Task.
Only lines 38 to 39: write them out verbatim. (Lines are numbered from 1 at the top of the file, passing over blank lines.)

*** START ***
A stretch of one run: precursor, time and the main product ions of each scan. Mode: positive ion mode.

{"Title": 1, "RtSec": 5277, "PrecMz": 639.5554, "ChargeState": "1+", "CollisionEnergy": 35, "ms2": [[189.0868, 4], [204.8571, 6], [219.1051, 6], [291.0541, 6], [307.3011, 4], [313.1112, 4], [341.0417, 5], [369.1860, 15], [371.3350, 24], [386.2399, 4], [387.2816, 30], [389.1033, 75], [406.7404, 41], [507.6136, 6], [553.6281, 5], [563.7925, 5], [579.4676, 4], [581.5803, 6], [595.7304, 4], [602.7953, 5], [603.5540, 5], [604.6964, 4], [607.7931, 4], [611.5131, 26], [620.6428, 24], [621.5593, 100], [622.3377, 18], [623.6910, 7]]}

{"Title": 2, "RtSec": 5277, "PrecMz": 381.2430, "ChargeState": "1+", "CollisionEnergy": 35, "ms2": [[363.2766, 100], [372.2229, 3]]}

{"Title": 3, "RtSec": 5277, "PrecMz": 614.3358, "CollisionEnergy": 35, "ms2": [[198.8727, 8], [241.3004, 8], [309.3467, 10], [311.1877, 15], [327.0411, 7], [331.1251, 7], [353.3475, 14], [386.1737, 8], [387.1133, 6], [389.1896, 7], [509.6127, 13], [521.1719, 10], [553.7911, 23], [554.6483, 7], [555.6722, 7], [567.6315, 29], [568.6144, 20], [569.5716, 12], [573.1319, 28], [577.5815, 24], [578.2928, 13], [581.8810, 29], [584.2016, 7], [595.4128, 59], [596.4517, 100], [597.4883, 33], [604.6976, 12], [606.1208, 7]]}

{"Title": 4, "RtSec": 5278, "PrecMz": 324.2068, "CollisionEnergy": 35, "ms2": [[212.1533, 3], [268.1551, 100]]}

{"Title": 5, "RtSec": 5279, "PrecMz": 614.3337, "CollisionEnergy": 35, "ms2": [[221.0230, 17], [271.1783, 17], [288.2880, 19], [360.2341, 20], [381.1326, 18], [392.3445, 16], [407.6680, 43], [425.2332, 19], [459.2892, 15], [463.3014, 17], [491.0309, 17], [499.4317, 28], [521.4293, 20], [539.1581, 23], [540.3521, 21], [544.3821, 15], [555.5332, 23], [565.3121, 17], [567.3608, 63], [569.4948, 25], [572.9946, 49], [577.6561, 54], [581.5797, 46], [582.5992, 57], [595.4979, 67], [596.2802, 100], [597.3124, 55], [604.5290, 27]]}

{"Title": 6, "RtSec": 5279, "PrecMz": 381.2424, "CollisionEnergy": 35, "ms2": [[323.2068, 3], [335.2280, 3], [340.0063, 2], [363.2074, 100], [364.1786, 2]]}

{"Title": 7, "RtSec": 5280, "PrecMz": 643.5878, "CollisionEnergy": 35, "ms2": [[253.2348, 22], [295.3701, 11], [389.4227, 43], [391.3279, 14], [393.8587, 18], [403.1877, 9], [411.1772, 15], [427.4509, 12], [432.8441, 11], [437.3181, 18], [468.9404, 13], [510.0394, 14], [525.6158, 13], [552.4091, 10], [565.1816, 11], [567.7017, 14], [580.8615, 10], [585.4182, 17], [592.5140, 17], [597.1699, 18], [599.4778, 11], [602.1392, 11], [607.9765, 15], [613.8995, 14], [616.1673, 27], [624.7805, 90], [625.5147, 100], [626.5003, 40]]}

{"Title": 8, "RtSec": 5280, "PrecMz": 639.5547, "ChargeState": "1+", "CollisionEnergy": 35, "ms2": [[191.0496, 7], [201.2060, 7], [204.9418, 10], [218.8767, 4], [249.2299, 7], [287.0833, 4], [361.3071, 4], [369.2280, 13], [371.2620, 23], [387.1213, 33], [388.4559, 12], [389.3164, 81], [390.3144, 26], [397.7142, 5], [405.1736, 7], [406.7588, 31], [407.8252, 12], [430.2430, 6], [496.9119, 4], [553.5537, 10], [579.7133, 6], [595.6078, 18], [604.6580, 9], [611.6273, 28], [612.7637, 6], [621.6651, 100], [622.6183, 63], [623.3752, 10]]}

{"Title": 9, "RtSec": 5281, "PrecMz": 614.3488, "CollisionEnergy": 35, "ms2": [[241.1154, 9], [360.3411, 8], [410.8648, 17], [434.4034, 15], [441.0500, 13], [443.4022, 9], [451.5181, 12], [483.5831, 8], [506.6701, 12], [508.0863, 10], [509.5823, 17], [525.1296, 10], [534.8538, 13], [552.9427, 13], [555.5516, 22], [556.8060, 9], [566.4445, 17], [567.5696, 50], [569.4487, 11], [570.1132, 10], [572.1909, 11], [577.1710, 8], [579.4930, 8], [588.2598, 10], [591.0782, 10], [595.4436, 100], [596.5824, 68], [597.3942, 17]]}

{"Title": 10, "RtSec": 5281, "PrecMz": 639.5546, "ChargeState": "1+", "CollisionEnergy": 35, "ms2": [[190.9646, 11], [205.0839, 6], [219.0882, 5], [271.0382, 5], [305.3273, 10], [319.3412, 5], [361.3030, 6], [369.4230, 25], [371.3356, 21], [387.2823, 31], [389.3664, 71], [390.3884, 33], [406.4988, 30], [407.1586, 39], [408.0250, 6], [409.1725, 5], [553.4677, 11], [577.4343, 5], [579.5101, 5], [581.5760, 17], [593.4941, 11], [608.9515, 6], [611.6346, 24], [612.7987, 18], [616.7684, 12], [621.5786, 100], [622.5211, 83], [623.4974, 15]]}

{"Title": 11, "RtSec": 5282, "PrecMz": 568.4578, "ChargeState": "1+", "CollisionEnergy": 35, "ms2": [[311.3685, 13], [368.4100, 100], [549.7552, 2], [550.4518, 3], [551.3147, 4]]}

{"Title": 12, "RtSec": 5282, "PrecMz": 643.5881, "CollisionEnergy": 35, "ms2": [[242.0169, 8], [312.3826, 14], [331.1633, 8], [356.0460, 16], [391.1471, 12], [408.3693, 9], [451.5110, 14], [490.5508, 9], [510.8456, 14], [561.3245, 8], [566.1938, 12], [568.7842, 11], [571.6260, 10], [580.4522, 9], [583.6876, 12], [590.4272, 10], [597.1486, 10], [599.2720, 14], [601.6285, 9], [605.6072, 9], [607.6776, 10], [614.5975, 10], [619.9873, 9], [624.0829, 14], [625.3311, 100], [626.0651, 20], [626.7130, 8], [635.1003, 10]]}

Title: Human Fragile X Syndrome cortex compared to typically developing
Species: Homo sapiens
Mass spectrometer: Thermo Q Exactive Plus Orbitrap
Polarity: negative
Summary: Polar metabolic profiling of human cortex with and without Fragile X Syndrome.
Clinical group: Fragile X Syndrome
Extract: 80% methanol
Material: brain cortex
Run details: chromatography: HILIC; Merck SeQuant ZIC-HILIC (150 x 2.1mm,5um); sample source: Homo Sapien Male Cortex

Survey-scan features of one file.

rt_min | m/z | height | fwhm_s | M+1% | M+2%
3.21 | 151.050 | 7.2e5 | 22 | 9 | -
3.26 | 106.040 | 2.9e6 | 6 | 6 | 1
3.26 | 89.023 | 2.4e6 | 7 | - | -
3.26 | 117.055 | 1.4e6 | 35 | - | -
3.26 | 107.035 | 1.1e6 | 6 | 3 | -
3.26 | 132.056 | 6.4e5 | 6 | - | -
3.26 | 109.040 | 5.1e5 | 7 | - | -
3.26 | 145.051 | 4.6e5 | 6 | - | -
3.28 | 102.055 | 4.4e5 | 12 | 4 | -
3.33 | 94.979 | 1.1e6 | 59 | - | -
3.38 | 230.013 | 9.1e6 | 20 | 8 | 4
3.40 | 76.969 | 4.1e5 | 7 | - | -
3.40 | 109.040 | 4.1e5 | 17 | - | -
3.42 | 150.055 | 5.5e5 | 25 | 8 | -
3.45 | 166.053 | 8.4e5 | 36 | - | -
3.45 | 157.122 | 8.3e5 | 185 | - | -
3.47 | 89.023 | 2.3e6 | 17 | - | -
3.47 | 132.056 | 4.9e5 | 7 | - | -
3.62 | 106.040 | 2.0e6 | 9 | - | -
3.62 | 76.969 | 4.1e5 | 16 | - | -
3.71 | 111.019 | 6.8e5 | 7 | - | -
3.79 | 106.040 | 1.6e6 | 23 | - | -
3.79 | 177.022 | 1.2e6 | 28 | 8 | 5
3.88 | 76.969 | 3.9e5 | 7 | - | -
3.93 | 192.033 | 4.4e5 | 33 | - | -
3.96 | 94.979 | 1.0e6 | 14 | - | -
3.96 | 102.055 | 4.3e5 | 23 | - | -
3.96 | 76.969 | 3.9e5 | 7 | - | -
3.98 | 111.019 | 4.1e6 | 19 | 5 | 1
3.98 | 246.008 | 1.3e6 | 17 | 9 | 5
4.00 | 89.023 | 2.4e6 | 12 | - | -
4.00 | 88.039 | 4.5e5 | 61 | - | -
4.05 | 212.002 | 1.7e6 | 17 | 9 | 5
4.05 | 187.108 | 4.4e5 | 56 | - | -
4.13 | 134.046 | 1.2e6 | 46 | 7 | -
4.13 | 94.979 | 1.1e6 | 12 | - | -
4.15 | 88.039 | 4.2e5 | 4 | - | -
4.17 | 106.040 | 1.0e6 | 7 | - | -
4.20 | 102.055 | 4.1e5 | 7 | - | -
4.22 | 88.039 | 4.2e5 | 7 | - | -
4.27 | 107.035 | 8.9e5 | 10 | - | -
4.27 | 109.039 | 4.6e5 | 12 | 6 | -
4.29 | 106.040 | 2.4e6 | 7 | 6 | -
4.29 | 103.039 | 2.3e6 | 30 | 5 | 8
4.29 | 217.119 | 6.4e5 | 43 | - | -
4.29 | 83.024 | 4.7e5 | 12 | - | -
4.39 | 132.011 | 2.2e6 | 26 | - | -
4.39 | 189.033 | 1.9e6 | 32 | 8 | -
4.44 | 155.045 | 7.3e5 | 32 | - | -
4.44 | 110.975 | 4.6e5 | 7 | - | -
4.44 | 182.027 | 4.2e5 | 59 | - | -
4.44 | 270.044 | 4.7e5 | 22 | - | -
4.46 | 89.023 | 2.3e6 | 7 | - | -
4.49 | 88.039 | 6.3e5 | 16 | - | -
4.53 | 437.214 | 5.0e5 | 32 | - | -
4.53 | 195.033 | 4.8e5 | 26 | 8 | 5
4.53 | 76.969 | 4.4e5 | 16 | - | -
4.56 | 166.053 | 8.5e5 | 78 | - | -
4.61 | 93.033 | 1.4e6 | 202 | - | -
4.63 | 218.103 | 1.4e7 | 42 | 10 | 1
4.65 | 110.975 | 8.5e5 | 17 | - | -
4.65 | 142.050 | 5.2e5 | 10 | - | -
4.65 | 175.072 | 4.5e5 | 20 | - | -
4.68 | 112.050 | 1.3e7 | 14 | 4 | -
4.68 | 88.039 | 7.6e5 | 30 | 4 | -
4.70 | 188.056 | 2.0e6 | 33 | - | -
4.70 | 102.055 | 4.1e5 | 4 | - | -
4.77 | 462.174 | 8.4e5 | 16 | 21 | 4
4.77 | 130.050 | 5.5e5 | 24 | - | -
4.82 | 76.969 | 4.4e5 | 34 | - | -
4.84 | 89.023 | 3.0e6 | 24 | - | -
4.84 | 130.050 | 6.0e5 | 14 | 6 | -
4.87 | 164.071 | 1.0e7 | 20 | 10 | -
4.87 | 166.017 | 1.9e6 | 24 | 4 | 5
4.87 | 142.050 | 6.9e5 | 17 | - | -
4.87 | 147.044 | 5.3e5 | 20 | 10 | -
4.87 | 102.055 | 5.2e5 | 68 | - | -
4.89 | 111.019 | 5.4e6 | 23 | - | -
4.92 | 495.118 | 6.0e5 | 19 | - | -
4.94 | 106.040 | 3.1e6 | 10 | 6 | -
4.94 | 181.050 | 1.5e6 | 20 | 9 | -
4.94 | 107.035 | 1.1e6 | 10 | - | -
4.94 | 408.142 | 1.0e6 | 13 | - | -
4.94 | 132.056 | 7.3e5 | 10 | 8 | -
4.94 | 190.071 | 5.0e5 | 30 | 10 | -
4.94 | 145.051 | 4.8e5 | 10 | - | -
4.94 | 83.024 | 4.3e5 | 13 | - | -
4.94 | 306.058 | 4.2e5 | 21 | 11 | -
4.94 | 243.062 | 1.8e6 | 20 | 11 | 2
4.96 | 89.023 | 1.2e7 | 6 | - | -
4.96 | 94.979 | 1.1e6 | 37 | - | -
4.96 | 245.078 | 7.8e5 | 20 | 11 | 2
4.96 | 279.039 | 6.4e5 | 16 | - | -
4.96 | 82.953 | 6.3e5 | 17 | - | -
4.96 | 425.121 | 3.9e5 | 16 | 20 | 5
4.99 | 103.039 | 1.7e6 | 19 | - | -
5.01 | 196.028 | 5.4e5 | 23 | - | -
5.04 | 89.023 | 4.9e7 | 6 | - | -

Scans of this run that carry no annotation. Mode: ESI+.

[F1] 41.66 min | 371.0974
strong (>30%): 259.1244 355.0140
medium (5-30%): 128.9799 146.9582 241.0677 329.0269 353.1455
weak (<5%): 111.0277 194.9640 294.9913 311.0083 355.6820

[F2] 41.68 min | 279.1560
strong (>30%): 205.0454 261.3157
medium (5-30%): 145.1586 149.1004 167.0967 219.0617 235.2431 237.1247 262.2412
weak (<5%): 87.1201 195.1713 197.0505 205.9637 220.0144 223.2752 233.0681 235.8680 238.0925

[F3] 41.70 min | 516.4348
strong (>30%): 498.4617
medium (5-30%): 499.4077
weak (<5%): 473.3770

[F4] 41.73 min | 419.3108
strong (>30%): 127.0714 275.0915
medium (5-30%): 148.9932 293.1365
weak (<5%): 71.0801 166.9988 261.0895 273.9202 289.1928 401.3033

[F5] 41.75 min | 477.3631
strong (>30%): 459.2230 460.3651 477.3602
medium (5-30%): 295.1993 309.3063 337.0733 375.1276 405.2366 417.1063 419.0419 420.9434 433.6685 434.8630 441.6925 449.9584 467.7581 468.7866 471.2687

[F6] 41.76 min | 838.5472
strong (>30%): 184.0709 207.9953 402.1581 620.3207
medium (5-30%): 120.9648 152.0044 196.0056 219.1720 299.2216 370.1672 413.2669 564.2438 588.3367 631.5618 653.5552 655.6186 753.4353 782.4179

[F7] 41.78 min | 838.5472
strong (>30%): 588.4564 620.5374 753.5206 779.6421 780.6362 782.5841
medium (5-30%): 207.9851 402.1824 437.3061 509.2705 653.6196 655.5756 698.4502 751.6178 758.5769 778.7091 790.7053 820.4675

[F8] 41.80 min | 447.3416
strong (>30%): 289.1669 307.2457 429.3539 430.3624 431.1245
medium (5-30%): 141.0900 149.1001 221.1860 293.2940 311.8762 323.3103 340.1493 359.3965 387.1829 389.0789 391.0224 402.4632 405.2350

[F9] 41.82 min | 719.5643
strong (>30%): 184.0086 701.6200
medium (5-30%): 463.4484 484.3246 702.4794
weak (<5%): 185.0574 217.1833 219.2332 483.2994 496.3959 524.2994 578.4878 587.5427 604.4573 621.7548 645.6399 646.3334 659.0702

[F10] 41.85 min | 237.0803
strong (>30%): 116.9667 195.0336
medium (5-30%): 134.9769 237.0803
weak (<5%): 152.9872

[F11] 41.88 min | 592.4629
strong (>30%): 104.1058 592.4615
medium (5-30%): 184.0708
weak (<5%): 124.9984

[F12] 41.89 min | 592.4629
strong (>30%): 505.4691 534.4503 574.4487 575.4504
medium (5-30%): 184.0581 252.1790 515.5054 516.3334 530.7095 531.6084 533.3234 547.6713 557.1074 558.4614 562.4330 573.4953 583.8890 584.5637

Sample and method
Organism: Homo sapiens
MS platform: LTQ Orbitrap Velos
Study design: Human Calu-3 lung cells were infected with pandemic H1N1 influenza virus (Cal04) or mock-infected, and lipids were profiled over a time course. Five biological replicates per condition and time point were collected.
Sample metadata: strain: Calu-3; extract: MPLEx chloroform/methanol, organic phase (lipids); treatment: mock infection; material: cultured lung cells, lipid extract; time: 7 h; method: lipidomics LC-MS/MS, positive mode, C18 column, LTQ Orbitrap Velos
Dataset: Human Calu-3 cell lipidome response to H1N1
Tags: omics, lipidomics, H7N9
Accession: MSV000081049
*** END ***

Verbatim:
3.42 | 150.055 | 5.5e5 | 25 | 8 | -
3.45 | 166.053 | 8.4e5 | 36 | - | -